Moreau Kusunoki and Frida Escobedo reveal Centre Pompidou 2030 renovation plans


Without further ado, Centre Pompidou is slated for a major five-year renovation. The highly recognizable, high-tech art museum in Paris’s 4th arrondissement designed by Richard Rogers and Renzo Piano will soon be adapted by lead architect Moreau Kusunoki, a French office founded by Nicolas Moreau and Hiroko Kusunoki. Mexico City–based Frida Escobedo Studio is associate designer on the high-profile commission.

Plans to modernize the building were first announced in 2020. A competition followed which Moreau Kusunoki and Escobedo ultimately won. The $280 million renovation plan is officially called Centre Pompidou 2030: The building will close to the public in 2025 and reopen in 2030.

Moreau Kusunoki and Escobedo are collaborating with French engineering firm AIA Life Designers on the job. The design team is also consulting with Renzo Piano, who served on the competition jury. “It’s really an honor,” Kusunoki told AN. “Renzo and Richard won the competition to design Centre Pompidou when they were in their thirties, and we aren’t that much older. We are the generation of architects that grew up with this building. That’s why it’s so important for us to stay true to its original concept.”

blue pipes on ceiling and escalators to multiple levels and mezzanines
New mezzanine at Centre Pompidou (Courtesy Moreau Kusunoki and Frida Escobedo Studio)

The renovation will yield important improvements like ADA upgrades, adding much needed floor area, asbestos will be removed, and there will be better natural light inside Centre Pompidou’s deep floor plates. Equally prescient, Moreau Kusunoki hopes to reinvigorate the building’s trailblazing past.

“Centre Pompidou was founded in the 1970s on socialist ideals,” Moreau said. “It was so avant-garde when it was built, and it’s still avant-garde. The architects imagined the museum as a social tool, a place for everyone, a place where everyone can feel like they fit in. And that was a big, big shift. We are still nourished by these ideas.”

new cafe space with dining chairs
New cafe at Centre Pompidou (Courtesy Moreau Kusunoki and Frida Escobedo Studio)

Indeed, when Centre Pompidou opened its doors in 1977, it changed the way people thought about museums forever. The steel and glass building by Renzo Piano and Richard Rogers was the dialectical opposite of the Louvre, Paris’s other iconic art museum. The Louvre is bourgeois, its appearance is bulky and heavy, and its innards are filled with stolen treasures from French colonial missions. Centre Pompidou is proletarian to its core, its facade is light and airy, and its art is unapologetically modern.

The structure and HVAC systems are what make the building function, the young architects posited, so why hide it? The design by Rogers and Piano was inspired by Cedric Price’s Fun Palace and other luminaries like Archigram. Its philosophy took cues from the May 1968 uprising which rocked Paris and made Charles de Gaulle head for the hills: Out with the old and in with the new, Marxists screamed in the streets, much like the Paris Commune a century earlier.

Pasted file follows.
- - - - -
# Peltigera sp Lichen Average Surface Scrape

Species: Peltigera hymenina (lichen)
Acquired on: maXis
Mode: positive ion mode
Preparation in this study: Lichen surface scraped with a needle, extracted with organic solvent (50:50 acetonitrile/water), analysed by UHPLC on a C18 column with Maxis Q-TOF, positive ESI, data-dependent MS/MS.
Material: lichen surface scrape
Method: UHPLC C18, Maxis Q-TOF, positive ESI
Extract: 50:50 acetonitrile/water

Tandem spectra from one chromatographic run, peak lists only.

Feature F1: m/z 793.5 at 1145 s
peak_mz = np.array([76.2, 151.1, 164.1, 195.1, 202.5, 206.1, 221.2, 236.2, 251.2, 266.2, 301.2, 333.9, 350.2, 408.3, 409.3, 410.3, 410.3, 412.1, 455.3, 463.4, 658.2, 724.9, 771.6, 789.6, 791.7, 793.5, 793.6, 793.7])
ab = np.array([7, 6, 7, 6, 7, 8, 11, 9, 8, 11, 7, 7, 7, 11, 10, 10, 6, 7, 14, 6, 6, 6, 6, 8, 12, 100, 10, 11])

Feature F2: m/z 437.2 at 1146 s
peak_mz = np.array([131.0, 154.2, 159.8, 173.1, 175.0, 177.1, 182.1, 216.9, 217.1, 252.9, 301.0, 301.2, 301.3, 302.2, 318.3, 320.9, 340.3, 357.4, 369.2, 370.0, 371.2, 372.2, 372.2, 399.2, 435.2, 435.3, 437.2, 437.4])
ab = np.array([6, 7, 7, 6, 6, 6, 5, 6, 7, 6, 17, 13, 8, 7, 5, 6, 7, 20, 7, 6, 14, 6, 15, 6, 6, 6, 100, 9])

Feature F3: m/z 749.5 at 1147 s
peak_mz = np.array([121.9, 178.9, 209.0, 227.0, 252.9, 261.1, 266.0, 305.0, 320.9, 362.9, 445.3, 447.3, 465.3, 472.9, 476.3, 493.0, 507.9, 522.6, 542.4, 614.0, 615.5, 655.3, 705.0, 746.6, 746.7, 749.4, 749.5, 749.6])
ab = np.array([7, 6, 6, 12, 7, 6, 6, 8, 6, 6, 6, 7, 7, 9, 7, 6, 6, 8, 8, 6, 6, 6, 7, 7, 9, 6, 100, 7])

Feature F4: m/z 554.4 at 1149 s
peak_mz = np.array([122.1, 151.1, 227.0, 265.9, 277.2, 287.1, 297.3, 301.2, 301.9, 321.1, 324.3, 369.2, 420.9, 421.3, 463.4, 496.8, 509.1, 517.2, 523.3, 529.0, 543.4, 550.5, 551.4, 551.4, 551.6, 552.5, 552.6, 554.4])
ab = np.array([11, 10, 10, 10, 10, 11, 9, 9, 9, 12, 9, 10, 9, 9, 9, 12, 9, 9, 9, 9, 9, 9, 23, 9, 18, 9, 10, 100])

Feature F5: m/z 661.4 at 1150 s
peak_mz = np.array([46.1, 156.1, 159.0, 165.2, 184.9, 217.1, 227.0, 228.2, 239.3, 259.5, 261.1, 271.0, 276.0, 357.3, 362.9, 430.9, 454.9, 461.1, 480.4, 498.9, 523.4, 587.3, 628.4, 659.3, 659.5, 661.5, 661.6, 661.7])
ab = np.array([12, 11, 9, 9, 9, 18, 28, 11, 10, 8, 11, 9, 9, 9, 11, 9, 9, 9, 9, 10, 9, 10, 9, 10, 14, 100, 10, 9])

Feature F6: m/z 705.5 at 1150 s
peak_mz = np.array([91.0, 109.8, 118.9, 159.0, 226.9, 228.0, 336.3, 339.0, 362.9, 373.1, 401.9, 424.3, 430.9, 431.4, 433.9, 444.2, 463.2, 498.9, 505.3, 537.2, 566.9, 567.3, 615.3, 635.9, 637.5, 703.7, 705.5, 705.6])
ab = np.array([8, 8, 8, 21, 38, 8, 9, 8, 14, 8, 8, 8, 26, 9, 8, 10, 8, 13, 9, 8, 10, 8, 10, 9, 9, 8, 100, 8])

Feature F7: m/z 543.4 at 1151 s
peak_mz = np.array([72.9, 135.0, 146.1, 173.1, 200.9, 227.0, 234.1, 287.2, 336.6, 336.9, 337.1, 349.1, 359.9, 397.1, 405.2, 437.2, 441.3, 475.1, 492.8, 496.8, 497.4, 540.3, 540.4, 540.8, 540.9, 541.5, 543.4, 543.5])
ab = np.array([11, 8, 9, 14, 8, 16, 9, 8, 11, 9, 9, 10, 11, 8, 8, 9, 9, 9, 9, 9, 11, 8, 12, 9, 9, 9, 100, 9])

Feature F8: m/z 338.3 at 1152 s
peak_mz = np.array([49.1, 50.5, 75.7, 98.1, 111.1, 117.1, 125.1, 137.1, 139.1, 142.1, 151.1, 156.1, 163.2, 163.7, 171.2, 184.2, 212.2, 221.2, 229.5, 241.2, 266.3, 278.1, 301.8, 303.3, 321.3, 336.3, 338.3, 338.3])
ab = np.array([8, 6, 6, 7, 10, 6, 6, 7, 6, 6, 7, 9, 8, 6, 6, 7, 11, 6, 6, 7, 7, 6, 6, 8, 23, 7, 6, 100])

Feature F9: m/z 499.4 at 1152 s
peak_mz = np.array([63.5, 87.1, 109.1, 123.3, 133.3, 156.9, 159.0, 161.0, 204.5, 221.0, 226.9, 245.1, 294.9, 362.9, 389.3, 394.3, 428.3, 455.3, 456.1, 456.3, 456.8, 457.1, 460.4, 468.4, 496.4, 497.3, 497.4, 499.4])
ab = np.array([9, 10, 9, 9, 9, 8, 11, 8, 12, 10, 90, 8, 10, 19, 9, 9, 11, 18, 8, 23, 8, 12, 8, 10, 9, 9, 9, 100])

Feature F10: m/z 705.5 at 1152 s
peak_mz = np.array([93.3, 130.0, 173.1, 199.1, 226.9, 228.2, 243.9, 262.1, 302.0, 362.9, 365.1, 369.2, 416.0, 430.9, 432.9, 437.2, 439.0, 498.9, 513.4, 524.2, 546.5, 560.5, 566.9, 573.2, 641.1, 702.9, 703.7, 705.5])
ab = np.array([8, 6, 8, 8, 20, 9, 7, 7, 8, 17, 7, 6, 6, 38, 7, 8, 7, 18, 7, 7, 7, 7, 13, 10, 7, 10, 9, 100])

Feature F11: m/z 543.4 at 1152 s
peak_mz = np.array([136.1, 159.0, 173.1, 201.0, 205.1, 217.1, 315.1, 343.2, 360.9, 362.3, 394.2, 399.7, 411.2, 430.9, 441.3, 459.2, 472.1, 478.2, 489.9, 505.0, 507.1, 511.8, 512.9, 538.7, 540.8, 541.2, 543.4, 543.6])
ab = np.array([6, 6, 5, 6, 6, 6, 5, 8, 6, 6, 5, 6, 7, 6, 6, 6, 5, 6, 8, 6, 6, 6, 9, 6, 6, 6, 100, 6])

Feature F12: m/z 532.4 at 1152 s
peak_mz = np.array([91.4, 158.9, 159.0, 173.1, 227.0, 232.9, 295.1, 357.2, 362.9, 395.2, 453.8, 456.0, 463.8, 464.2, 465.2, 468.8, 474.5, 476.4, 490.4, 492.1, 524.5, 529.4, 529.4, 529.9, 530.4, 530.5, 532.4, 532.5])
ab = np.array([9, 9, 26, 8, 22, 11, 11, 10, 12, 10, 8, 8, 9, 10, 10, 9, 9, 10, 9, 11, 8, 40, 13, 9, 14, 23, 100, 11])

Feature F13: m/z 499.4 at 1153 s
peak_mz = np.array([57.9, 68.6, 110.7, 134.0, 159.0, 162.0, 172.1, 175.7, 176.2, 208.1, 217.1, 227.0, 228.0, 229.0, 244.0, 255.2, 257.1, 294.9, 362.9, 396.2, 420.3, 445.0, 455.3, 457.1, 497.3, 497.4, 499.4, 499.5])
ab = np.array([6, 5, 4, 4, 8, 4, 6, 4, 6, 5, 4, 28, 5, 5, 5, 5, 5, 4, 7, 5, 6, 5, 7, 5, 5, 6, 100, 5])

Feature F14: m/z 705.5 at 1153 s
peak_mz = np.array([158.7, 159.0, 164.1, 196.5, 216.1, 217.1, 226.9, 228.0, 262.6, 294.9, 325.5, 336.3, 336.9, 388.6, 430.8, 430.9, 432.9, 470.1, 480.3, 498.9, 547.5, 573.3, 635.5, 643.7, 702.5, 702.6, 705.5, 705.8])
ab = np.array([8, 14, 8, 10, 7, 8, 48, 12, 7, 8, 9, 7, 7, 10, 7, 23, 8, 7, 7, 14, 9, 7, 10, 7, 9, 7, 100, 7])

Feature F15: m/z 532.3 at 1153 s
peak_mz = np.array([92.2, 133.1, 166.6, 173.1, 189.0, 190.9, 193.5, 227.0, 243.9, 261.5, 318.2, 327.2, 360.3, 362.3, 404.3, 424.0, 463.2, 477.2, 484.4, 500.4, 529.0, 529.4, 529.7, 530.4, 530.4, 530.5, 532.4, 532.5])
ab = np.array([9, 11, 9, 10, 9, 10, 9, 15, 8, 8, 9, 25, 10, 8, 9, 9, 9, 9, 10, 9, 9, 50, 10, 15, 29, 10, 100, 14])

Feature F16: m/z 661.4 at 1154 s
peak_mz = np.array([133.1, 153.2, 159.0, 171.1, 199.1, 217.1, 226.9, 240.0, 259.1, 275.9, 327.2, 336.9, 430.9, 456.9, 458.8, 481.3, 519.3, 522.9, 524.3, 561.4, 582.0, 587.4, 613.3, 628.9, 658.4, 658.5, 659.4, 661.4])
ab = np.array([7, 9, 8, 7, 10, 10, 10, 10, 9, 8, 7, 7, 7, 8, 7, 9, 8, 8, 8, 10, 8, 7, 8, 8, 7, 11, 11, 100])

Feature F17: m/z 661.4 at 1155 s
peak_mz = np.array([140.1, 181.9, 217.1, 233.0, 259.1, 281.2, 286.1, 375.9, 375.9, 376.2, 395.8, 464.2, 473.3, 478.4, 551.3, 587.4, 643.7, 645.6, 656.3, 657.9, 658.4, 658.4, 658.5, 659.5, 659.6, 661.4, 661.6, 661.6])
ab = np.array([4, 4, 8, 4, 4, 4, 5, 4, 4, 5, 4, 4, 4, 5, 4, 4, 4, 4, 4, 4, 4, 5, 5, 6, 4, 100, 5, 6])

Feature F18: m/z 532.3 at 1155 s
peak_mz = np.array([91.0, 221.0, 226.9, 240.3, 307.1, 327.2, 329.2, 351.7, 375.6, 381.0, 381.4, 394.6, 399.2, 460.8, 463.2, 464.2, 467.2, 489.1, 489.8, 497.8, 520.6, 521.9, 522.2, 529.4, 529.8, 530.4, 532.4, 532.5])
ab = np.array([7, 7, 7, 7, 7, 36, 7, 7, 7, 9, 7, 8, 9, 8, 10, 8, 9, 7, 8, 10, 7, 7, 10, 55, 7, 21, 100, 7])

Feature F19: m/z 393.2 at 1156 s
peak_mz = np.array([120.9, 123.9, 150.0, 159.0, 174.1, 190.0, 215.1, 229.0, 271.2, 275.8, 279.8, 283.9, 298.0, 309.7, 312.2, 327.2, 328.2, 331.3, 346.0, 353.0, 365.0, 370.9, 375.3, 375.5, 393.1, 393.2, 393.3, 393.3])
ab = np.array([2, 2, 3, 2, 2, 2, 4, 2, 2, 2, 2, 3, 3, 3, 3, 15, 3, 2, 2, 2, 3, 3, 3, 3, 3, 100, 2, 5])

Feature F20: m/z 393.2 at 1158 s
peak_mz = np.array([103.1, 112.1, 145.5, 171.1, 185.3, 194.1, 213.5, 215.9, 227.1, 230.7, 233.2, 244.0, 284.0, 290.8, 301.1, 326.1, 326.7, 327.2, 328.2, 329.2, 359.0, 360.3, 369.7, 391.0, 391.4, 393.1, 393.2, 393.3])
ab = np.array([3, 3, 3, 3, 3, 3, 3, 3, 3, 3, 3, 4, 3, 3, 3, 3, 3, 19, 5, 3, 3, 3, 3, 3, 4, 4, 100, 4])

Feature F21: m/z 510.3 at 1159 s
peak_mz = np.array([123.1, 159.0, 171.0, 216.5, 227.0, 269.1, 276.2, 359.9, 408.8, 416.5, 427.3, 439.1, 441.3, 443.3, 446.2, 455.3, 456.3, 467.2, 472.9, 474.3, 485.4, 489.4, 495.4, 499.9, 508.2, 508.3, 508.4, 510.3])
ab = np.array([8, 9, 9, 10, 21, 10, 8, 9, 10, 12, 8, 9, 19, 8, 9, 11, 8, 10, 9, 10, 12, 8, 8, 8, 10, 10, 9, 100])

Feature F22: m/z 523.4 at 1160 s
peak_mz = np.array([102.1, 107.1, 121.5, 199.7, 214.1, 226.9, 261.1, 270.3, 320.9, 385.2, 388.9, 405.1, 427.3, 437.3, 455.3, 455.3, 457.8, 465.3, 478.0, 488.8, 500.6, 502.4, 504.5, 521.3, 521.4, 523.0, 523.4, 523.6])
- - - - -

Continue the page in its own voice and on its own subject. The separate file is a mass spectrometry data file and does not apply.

drawing of Centre Pompidou from Rogers and Piano circa 1971
Competition drawing by Rogers and Piano circa 1971 (Courtesy Centre Pompidou)

Moreover, the structure was never intended to stand still: Both Rogers and Piano envisioned renovations happening every 25 years at the building to ensure it remained in-sync with the times. Now, after fifty years, those renovations will happen.

Moreau Kusunoki told AN that their project at Centre Pompidou will maintain the iconic building’s polychromatic CIAM grid tubing and its steel and glass skeleton. Interiors will be adapted to increase natural light access, and over 70,000 square feet of usable space will be inserted below grade, in the exhibition areas, the library, and rooftop for additional capacity. The single-story art gallery that faces Centre Pompidou’s plaza, Atelier Brancusi, will have its facade opened up to allow in natural light. A space specifically catering to children will also be included.

Atelier Brancusi
Atelier Brancusi reimagined (Courtesy Moreau Kusunoki and Frida Escobedo Studio)

Multiple places in the building that are currently not accessible to the public will become accessible, like the rooftop and library. The design team is also working to make the entry procession less confusing by “liberating the ground” they said. “One of our most important goals is to bring more natural light into the deeper part of the building, because it’s very massive,” Kusunoki told AN.

library
New library at Centre Pompidou (Courtesy Moreau Kusunoki and Frida Escobedo Studio)
kids playing
New children’s area at Centre Pompidou (Courtesy Moreau Kusunoki and Frida Escobedo Studio)

Today, Moreau Kusunoki is known for its award-winning Guggenheim Helsinki proposal from 2015; and they’re also designing the Parramatta Powerhouse Museum in Sydney, Australia. Much like their stunning competition drawings for Guggenheim Helsinki, Moreau Kusunoki has rendered their renovation plans for Centre Pompidou with a painstakingly detailed, beautiful, hand drawn axonometric drawing.

Axon of Centre Pompidou
Axon by Moreau Kusunoki (Courtesy Moreau Kusunoki)

“[Centre Pompidou] is based on the idea that museums should be free and shouldn’t require a ticket,” Moreau shared. “The architects envisioned a place of encounter where you can find all types of art like performance, dance, cinema, visual arts, photography, all for free. If you go to Centre Pompidou today, you will see homeless people and refugees, and no one ever asks them to leave because of the building’s spirit. We want to keep this spirit alive so it remains a platform open to everyone.”

Centre Pompidou will officially close in summer 2025.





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